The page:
Empowering our youth
I recently had the pleasure of working with Bob Kreger on ourweekly “Save Water Santa Fe” radio show. Bob was on the show promoting the Citizen’s Climate Lobby and the event “Getting Beyond the Climate Argument: Plugging into Solutions.” The conference was broadcast across the state, with several cities engaging in their own panel discussions afterward that were relevant to their respective cities. The lineup was so impressive and I was excited to attend but even more excited to be able to participate on a panel with colleagues whom I’ve respected and enjoyed working with for some time. The part of the conference that I found the most impressive was the youth engagement that took place. There were youth presentations all morning as well as a youth track in the afternoon.
For some time now, theWater Conservation Program has caught onto the idea of peer-to-peer education. There is a lot of research now that shows how effective it can be to place students in the role of the educator with issues related to health and the environment. It’s a win-win situation because the student can develop leadership skills, gain the respect of peers, and increase knowledge in an area of interest. For the students on the other end, it has been shown that there is more credibility that young people have with their peers and that they are more likely to respond to the message and change their attitudes and behaviors if they believe that the messenger is like them and may face their same concerns or pressures.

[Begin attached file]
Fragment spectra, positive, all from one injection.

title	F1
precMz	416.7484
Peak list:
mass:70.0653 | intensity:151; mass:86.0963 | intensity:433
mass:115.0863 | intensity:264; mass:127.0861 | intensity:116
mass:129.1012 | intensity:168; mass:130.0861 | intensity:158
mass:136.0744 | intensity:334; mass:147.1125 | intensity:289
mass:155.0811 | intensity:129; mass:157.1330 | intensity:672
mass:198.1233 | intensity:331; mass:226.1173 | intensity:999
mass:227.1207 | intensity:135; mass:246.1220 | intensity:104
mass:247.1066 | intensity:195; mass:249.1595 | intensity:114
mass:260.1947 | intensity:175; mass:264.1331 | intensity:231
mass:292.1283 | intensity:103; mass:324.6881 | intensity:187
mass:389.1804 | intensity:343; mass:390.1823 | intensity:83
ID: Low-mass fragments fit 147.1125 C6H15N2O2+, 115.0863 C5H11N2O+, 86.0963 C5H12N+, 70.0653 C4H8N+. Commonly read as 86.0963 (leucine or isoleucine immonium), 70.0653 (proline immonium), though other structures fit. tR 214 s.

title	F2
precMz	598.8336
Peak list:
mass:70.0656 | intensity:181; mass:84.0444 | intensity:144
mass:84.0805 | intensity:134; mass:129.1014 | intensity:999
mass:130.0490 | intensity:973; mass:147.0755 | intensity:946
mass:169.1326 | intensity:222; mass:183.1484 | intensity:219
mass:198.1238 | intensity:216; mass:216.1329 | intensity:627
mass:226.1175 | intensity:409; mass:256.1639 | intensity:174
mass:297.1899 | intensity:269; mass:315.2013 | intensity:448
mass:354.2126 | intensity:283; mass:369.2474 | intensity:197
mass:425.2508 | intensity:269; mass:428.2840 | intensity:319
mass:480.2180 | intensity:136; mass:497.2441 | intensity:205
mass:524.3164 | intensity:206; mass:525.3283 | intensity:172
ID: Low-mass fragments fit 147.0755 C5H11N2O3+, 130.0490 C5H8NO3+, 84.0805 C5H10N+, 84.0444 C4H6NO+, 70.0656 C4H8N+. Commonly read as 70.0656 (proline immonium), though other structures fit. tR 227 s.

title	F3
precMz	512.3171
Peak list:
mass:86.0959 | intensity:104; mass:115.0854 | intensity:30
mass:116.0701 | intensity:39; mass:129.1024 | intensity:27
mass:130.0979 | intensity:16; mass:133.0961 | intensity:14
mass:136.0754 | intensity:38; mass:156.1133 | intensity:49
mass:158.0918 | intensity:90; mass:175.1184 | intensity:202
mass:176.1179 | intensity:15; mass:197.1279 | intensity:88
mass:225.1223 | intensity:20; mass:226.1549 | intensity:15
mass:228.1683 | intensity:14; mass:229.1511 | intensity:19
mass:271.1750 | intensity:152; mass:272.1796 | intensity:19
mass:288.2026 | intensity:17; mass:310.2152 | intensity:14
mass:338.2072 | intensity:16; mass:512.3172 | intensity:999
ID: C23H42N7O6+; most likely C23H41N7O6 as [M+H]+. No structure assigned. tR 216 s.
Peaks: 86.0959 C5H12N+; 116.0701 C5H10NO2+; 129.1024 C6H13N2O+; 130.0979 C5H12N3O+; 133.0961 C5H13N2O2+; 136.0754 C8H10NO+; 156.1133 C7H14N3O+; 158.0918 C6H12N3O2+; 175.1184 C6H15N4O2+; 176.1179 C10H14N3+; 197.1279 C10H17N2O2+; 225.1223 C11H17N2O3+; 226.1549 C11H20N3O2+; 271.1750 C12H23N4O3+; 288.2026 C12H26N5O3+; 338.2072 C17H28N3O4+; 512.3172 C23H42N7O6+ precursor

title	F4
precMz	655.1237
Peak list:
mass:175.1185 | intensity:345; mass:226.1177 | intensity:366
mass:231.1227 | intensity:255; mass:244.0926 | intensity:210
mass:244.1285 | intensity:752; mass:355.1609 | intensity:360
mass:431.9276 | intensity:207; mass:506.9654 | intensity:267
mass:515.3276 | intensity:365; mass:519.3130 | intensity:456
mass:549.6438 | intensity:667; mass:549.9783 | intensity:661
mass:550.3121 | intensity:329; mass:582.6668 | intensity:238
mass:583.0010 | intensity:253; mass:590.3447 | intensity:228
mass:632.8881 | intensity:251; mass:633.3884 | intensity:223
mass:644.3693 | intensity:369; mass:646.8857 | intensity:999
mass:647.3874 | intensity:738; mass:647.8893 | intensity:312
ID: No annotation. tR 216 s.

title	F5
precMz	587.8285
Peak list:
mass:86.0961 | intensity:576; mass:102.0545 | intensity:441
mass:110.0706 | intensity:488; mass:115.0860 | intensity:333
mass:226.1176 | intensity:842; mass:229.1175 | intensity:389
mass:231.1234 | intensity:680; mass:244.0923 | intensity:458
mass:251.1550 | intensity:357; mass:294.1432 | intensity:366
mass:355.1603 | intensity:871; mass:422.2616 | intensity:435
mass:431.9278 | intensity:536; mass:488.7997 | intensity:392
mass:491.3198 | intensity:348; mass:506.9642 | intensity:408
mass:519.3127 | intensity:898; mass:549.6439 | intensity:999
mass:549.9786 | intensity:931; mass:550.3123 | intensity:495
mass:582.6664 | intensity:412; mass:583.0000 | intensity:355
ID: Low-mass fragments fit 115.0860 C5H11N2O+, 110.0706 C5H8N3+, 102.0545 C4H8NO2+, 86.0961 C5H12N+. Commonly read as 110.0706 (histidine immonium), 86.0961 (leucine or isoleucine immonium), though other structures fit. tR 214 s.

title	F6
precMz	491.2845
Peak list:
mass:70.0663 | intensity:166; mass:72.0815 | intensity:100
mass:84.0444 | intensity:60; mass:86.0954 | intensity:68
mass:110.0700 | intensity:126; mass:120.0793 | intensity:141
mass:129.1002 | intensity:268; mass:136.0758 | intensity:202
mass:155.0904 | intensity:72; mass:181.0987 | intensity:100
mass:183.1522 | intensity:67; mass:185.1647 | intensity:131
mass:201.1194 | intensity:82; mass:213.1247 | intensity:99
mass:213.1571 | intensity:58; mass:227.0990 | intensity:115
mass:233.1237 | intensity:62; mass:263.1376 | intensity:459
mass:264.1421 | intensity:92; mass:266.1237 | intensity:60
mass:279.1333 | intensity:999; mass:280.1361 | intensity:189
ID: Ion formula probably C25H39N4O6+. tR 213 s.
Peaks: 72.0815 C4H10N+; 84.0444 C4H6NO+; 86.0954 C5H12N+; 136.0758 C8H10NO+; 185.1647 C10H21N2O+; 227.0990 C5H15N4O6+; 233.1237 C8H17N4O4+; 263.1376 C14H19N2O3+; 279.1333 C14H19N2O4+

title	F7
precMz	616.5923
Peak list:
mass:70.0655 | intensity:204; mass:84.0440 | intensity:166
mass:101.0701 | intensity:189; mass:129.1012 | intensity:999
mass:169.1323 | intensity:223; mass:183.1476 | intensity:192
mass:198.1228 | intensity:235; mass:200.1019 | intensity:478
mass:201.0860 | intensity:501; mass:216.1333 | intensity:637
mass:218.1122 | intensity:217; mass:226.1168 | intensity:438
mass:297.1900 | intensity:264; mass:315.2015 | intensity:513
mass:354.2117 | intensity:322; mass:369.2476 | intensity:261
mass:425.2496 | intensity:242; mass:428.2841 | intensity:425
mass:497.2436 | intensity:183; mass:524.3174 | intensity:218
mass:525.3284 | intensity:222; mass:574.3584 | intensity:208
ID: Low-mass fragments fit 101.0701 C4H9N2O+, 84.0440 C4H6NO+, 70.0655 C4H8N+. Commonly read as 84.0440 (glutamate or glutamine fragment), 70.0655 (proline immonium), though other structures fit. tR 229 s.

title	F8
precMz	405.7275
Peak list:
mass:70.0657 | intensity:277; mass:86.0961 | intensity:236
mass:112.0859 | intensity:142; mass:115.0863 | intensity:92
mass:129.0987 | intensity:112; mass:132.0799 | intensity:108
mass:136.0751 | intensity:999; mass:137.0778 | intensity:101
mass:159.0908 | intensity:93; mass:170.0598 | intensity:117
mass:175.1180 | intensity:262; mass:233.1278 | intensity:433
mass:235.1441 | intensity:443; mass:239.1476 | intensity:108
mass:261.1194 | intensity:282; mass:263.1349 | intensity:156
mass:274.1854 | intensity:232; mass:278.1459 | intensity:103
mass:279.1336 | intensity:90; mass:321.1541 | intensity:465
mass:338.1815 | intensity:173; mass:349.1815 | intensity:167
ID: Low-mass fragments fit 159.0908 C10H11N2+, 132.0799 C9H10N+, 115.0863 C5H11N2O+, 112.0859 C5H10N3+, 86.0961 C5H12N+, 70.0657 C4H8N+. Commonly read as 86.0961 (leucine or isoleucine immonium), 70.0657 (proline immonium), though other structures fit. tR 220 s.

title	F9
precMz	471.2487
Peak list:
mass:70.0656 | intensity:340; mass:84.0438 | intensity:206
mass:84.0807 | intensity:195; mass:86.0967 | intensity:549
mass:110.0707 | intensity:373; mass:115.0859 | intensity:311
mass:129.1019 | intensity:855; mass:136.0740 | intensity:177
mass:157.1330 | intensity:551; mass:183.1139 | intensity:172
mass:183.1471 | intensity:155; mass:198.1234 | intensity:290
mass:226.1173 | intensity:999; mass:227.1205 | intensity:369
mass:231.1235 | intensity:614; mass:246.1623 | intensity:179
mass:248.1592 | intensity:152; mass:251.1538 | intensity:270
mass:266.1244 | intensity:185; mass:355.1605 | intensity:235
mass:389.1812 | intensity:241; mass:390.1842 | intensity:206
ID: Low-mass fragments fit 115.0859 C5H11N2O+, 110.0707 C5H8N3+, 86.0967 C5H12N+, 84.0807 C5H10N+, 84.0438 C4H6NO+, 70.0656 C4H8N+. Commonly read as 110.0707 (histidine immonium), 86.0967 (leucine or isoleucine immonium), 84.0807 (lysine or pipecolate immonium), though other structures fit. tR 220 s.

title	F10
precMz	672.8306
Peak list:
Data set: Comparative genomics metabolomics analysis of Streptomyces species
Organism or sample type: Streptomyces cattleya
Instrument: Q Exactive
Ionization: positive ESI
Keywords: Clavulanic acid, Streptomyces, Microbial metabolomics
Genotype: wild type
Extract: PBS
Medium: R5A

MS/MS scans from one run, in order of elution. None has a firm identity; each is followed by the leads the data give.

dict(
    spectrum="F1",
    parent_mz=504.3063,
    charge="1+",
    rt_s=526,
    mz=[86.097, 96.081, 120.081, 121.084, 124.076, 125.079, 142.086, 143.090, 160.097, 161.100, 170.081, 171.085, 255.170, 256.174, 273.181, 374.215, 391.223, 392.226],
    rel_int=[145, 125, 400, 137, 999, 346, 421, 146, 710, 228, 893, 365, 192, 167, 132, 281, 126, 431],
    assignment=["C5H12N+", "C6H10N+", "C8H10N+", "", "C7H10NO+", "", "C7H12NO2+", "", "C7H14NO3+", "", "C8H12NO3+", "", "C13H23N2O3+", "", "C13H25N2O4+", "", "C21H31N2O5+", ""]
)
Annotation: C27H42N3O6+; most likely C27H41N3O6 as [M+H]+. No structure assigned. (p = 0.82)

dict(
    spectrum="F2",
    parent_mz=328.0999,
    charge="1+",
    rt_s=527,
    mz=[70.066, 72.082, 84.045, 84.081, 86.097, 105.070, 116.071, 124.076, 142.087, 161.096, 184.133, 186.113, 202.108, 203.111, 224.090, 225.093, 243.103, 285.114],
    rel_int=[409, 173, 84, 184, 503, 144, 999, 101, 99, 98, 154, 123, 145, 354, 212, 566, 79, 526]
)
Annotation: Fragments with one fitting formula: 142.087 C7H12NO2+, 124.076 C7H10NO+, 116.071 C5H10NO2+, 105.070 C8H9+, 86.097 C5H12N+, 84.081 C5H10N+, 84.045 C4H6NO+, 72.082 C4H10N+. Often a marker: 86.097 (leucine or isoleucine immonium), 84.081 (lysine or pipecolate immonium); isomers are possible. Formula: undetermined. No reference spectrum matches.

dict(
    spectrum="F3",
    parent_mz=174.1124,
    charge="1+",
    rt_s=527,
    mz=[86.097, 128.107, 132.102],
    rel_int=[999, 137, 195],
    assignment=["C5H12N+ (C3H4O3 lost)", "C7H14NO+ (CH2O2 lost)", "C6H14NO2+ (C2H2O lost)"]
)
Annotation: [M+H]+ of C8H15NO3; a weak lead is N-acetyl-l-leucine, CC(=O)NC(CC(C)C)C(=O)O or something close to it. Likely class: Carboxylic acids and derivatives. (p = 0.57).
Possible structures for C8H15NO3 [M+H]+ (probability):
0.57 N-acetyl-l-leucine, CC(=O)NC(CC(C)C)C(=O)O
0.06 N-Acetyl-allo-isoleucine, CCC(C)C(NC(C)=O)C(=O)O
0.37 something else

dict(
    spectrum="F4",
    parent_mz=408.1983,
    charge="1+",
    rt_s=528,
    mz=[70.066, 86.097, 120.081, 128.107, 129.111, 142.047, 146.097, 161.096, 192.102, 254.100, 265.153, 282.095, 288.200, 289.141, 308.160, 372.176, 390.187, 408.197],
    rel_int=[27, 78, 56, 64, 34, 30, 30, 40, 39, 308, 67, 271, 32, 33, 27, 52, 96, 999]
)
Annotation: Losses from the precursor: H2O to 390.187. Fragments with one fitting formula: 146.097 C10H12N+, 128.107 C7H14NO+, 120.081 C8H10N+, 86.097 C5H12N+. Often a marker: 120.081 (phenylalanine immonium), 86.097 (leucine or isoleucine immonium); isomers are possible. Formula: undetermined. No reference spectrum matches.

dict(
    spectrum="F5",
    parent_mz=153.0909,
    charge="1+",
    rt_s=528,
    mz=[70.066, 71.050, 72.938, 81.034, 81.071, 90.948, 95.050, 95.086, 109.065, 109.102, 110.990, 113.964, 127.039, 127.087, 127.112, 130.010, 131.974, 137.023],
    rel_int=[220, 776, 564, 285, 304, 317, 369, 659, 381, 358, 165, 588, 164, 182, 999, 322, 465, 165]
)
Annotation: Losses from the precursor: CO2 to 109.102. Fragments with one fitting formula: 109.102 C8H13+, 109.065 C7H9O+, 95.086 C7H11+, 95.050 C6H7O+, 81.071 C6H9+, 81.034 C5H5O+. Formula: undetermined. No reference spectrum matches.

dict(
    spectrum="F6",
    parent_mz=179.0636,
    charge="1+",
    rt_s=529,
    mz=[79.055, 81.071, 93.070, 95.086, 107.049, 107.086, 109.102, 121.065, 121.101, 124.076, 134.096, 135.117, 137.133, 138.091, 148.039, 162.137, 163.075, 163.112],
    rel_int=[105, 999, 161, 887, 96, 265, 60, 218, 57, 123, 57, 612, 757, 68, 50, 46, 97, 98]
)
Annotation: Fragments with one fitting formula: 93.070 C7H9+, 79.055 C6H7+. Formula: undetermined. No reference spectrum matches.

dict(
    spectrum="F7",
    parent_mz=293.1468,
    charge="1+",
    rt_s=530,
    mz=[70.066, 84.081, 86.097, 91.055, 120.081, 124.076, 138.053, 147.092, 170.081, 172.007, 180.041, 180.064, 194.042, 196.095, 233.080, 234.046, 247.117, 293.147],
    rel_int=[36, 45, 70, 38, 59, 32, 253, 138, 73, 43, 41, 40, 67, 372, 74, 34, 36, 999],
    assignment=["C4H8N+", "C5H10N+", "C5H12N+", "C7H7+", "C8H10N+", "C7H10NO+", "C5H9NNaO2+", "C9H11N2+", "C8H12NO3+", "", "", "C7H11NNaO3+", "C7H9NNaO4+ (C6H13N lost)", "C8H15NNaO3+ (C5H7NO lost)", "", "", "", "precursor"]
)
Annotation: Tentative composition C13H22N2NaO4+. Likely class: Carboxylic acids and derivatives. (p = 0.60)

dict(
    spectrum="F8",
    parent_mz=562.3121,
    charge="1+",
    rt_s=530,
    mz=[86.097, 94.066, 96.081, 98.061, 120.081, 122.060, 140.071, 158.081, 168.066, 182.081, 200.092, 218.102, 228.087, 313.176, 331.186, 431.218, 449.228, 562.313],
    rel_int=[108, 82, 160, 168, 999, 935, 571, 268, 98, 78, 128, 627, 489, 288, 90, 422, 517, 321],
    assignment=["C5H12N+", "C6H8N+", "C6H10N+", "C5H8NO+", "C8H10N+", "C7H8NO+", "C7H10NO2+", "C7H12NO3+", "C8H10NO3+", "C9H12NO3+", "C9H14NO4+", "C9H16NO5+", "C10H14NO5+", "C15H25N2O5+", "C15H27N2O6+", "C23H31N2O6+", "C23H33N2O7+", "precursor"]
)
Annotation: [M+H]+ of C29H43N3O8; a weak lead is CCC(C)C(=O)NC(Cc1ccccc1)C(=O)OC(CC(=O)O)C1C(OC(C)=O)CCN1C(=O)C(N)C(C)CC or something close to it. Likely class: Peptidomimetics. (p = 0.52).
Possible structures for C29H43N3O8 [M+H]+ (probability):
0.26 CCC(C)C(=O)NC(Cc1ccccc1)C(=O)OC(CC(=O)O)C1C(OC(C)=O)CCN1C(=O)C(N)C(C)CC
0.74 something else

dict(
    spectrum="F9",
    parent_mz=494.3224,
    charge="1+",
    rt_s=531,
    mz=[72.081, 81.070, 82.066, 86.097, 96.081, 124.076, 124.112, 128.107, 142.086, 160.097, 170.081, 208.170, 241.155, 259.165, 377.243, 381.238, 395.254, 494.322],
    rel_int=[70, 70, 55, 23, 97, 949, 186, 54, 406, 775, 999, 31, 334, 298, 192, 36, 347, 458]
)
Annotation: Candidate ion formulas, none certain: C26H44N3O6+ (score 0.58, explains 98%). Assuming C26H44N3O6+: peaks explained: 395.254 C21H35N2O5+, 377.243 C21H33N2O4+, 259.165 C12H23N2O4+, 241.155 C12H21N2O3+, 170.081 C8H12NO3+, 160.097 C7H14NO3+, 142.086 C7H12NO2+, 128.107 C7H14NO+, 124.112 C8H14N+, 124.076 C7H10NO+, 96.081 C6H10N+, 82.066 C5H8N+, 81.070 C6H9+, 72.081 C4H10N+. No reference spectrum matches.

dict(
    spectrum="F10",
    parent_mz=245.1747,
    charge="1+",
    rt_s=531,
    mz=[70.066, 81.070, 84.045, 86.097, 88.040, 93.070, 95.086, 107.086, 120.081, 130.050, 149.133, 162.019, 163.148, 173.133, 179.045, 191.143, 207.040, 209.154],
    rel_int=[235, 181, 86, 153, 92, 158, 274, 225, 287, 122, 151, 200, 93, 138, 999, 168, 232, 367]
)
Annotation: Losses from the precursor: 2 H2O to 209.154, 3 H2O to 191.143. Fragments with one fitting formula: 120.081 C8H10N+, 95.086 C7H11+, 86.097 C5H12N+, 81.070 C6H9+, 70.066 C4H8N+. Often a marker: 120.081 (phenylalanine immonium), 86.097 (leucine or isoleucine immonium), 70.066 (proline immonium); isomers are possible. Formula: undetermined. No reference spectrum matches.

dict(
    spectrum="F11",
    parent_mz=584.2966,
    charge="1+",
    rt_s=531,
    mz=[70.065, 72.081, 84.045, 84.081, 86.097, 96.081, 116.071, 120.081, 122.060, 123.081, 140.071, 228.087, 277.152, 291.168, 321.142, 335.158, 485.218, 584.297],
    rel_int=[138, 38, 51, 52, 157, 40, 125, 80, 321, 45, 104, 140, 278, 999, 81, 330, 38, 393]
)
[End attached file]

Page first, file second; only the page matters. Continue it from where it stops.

We tried this approach with this year’s Water Fiesta. As part of our Passport Program, 4th-grade students went through a specialized rotation that included peerto-peer education sessions with students from Monte del Sol Charter School and Santa Fe High School. The students worked closely with their teachers and withWater Conservation staff to develop activities focused on water conservation. The same group of students had volunteered for years prior to this as escorts for each group through the fiesta. They observed different presentations in the past and were familiar with the logistics of the fiesta itself. This along with mentoring from their teachers and staff allowed them to take on the role of peer educator. We received great feedback on their presentations and we are nowlooking for other opportunities to work with these groups as part of our education program.
Empowering our youth with this type of opportunity is very exciting. Often young adults want to be part of the solution and may not be able to find a place for their voice or their work. By training themand supporting them in this effort, we can tap into an entirely different resource. When it comes to issues like climate change or the importance of water conservation, what better way to bring the issues and potential solutions to the table for all to engage in?
Christine Y. Chavez has a background in water rights administration and energy and water conservation program management in the state ofNewMexico. She is a graduate of New Mexico State University with a B.S. in environmental science and an M.S. in biology. Christine is theWater ConservationManager for the City of Santa Fe. She may be reached at 505.955.4219 or firstname.lastname@example.org.